Raspberry-Chocolate Chip Frozen YogurtNo one wants to be stuck on the grill (or the kitchen) on the 4th of July. You want to be chillaxing in your backyard, cold beverage in hand, with your favoritest family and friends. A relaxing dinner is in order, preferably cooked over an open flame, before the fireworks go BANG! With this in mind, we've compiled easy 4th of July recipes for a barbecue you can prepare at home that doesn't involve you getting pulled pork from the local barbecue joint.
Summery Cocktail Starter: Every summer celebration needs a fabulous cocktail. Iced Mint Green Tea is perfect if you have a combination of drinkers and nondrinkers. Get the tea steeping in the morning then refrigerate it 'til party time and let your guests add their own sake. Here's the recipe:
Iced Mint Green Tea
1/2 cup fresh mint leaves
3 green tea bags
2 tablespoons honey
4 cups boiling water
2 cups sake, divided
4 stalks lemongrass for garnish
Combine mint leaves, tea bags, honey and boiling water. Let steep for 5 minutes; remove tea bags. Refrigerate until chilled. Divide among 4 large ice-filled glasses. Add 1/2 cup sake to each glass. Garnish with a stalk of lemongrass. Nonalcoholic variation: Omit the sake.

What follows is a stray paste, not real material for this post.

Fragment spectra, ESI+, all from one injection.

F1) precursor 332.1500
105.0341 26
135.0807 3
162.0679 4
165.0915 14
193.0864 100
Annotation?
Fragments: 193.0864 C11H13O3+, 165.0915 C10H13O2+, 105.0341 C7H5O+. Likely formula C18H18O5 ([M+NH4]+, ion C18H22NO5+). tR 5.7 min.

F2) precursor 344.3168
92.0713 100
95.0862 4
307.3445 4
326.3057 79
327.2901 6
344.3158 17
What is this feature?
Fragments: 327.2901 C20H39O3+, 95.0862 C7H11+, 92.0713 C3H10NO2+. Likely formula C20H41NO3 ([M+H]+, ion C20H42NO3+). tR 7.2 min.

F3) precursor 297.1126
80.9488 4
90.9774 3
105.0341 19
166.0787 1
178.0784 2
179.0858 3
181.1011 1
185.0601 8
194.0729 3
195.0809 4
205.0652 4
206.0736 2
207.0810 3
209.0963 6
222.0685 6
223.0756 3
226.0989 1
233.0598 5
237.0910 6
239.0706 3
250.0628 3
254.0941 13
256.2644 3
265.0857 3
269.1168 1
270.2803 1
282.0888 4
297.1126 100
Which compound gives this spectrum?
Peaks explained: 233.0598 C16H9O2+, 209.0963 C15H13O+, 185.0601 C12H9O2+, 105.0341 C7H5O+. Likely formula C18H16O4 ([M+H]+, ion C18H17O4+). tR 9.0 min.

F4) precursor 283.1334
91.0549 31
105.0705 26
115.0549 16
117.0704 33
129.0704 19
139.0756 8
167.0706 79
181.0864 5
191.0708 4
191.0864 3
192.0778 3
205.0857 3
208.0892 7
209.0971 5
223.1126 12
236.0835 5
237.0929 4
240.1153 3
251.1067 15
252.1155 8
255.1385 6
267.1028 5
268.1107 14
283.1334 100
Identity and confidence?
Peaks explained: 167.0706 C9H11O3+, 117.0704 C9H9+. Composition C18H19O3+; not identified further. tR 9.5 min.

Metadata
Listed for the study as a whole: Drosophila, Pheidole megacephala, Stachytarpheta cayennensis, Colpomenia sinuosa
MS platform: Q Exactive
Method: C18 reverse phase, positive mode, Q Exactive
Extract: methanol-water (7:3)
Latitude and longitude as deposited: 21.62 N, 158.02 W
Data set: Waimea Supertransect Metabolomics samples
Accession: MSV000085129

Appetizers: Everyone loves dips and spreads. Green Olive & Almond Spread takes just 10 minutes to put together. Serve with crackers or pita chips. Feta & Herb Dip with Crudités has a mere 32 calories per 1/2 cup. Serve with your favorite cut-up veggies. (Both can be made at least a day in advance.)
Main Dish: Teriyaki Pork Chops with Blueberry-Ginger Relish is the perfect easy entertaining dish. Get the pork chops marinating in the morning, then 20 minutes before dinner whip up the antioxidant-rich relish and grill the pork chops. Alongside the pork, grill up some corn, red bell pepper quarters and eggplant slices for a simple side dish.
Dessert: Make Raspberry-Chocolate Chip Frozen Yogurt-it takes a mere 5 minutes to get into the ice cream maker, then it will keep in the freezer for up to a week.
By Carolyn Malcoun
When associate editor Carolyn Malcoun came to Vermont to attend New England Culinary Institute, she knew she didn't want to work in a restaurant but knew that she wanted to do something in the food industry. Luckily she discovered EatingWell, where she's able to combine her love of food and writing.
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